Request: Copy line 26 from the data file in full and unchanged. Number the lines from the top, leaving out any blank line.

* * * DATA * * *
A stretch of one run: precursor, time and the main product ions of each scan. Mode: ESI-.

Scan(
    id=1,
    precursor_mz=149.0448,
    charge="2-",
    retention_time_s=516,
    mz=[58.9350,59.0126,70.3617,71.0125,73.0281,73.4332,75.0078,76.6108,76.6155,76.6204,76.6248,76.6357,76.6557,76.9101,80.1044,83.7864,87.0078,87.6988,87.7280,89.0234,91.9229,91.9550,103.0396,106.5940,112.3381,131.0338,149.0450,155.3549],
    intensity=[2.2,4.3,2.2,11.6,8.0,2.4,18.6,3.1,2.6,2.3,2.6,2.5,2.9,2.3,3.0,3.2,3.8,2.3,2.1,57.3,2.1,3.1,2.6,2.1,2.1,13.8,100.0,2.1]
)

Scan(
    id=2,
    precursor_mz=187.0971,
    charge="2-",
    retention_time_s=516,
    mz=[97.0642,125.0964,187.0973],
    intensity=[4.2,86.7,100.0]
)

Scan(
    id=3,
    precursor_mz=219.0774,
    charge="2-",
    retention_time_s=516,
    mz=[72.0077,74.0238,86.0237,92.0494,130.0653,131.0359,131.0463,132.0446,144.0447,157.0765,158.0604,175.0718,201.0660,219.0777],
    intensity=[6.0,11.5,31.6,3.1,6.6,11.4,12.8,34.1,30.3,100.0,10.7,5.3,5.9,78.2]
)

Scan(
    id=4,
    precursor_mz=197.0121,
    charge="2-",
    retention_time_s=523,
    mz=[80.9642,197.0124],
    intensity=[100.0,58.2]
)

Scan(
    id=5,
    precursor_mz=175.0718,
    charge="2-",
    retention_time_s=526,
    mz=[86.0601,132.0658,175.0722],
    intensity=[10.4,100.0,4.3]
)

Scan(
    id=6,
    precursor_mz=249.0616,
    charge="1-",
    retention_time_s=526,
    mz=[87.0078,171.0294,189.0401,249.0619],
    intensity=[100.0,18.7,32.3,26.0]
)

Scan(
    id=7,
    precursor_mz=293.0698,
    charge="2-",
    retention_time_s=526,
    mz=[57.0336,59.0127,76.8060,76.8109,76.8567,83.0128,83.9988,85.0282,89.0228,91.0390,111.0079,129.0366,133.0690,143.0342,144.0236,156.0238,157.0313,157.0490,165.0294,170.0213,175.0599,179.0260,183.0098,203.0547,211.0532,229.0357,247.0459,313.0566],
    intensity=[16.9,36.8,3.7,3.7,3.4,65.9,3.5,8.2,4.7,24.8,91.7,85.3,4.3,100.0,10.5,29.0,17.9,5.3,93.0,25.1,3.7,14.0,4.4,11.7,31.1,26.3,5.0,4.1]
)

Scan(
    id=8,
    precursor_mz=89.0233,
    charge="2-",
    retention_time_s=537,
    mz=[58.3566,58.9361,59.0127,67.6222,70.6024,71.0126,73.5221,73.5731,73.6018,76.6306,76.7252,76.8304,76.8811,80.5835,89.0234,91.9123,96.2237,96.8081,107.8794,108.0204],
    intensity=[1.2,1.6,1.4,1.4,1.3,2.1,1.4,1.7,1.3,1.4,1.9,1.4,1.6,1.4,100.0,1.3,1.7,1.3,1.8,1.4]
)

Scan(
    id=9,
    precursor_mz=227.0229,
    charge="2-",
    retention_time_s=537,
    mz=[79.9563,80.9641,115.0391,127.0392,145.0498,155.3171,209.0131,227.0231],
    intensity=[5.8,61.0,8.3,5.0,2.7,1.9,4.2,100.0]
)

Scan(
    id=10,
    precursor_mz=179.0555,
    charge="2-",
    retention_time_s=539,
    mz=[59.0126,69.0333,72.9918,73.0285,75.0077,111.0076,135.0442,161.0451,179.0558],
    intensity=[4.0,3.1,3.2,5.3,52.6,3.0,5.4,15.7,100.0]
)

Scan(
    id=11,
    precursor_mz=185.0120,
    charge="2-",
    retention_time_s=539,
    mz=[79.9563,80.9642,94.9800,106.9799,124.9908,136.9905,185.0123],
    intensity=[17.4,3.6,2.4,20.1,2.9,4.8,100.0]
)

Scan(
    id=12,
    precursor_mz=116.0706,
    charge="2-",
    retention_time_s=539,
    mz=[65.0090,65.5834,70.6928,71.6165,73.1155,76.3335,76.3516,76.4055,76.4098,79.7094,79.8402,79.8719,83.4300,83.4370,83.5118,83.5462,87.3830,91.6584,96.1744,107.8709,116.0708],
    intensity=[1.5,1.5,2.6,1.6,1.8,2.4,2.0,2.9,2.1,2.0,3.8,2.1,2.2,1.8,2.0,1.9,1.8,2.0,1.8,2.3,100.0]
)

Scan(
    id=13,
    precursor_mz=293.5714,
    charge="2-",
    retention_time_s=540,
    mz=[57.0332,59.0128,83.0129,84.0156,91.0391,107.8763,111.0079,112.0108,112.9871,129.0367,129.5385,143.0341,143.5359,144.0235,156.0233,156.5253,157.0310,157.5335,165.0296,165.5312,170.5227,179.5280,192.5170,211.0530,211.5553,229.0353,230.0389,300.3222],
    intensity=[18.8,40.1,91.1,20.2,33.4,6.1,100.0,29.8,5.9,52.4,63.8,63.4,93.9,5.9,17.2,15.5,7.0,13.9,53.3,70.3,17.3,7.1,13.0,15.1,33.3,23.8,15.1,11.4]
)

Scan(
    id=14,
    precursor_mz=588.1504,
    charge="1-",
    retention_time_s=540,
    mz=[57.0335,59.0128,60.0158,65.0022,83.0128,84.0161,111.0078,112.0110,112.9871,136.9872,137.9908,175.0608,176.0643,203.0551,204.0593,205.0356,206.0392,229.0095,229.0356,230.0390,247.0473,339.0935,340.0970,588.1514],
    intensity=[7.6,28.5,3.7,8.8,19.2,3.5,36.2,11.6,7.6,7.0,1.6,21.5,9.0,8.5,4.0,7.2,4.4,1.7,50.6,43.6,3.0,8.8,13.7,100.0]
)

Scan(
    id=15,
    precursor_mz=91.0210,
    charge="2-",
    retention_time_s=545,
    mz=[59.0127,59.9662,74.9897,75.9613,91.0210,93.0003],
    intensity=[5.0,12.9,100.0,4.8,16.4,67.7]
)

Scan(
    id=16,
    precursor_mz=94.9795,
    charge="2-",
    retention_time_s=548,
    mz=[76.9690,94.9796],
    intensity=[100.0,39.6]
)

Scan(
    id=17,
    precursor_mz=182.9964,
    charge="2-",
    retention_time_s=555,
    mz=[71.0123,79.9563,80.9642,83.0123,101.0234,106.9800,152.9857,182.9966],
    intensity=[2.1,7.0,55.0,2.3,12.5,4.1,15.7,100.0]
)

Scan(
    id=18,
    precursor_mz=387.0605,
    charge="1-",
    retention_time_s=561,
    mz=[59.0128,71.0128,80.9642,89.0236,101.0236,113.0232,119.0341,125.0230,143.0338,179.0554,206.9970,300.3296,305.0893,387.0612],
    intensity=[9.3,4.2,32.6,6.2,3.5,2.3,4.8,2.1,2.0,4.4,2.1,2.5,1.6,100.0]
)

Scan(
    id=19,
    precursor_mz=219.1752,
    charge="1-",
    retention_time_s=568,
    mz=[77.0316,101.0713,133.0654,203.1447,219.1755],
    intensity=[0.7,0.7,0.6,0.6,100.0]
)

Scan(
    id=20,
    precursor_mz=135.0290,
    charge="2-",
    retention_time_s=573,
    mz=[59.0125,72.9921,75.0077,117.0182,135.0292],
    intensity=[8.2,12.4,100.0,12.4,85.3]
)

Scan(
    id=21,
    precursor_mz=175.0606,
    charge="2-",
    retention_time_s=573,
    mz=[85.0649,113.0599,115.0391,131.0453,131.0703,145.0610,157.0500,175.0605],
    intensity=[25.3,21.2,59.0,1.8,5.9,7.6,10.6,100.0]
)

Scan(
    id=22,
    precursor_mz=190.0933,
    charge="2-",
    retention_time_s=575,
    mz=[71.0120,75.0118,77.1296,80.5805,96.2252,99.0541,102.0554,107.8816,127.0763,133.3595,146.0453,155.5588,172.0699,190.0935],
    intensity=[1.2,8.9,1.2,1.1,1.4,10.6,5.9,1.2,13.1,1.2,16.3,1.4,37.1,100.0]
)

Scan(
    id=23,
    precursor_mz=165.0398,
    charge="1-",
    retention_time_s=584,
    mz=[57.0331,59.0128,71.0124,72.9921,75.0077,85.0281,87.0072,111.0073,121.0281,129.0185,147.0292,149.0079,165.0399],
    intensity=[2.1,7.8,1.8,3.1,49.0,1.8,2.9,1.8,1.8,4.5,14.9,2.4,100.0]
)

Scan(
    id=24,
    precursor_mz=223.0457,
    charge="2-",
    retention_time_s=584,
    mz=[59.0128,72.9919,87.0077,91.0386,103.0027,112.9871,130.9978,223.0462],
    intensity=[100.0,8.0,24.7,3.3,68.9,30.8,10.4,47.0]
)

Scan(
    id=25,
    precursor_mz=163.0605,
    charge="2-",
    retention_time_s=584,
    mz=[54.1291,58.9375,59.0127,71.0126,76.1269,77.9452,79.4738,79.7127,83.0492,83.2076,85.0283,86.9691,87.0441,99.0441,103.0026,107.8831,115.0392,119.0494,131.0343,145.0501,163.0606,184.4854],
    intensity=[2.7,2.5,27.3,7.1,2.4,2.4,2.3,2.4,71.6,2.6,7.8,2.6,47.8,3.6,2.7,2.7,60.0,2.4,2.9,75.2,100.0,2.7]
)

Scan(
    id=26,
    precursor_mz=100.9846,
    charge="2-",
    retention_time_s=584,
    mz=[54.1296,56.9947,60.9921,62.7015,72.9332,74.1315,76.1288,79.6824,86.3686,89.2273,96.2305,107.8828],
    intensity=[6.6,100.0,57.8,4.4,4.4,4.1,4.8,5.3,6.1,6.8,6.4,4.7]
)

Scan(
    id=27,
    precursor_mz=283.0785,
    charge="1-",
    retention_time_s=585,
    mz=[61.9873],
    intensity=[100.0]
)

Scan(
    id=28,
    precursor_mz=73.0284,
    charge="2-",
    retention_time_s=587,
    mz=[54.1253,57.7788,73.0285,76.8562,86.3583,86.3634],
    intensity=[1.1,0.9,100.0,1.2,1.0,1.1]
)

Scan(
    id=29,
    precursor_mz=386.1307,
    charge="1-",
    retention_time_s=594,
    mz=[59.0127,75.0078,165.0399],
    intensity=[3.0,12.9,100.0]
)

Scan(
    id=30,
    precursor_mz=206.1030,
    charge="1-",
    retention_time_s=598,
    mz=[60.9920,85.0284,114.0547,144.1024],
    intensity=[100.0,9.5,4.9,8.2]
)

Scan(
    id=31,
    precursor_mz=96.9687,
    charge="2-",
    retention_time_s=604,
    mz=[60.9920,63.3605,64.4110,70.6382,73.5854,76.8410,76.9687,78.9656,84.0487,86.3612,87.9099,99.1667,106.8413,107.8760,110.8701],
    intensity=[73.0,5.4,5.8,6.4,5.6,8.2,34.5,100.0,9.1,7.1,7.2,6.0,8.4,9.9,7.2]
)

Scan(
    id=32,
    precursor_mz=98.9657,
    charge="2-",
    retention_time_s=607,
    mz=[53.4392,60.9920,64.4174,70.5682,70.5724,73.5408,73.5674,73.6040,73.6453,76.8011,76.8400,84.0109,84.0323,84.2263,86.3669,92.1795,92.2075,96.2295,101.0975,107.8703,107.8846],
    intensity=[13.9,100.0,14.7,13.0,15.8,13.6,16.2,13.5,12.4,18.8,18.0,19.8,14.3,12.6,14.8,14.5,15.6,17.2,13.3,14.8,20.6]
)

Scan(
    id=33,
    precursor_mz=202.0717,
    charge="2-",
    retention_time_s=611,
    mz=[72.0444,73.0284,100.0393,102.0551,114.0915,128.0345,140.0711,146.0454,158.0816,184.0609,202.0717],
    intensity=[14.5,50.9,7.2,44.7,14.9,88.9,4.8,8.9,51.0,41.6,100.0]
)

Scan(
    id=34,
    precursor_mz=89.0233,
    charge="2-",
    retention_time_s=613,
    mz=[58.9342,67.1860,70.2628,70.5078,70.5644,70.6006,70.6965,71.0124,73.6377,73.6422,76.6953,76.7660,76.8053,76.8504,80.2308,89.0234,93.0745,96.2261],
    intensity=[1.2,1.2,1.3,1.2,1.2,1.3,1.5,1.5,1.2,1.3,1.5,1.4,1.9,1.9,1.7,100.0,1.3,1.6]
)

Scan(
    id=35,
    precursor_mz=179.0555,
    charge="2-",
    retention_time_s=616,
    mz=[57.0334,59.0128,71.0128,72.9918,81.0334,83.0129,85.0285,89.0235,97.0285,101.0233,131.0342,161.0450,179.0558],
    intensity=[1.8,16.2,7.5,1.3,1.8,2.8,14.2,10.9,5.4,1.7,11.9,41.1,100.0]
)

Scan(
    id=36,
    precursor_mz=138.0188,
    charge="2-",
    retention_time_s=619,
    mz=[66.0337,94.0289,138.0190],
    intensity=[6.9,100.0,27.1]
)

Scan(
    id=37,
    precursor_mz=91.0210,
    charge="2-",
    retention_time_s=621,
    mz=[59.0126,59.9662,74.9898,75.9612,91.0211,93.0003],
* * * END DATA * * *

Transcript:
Scan(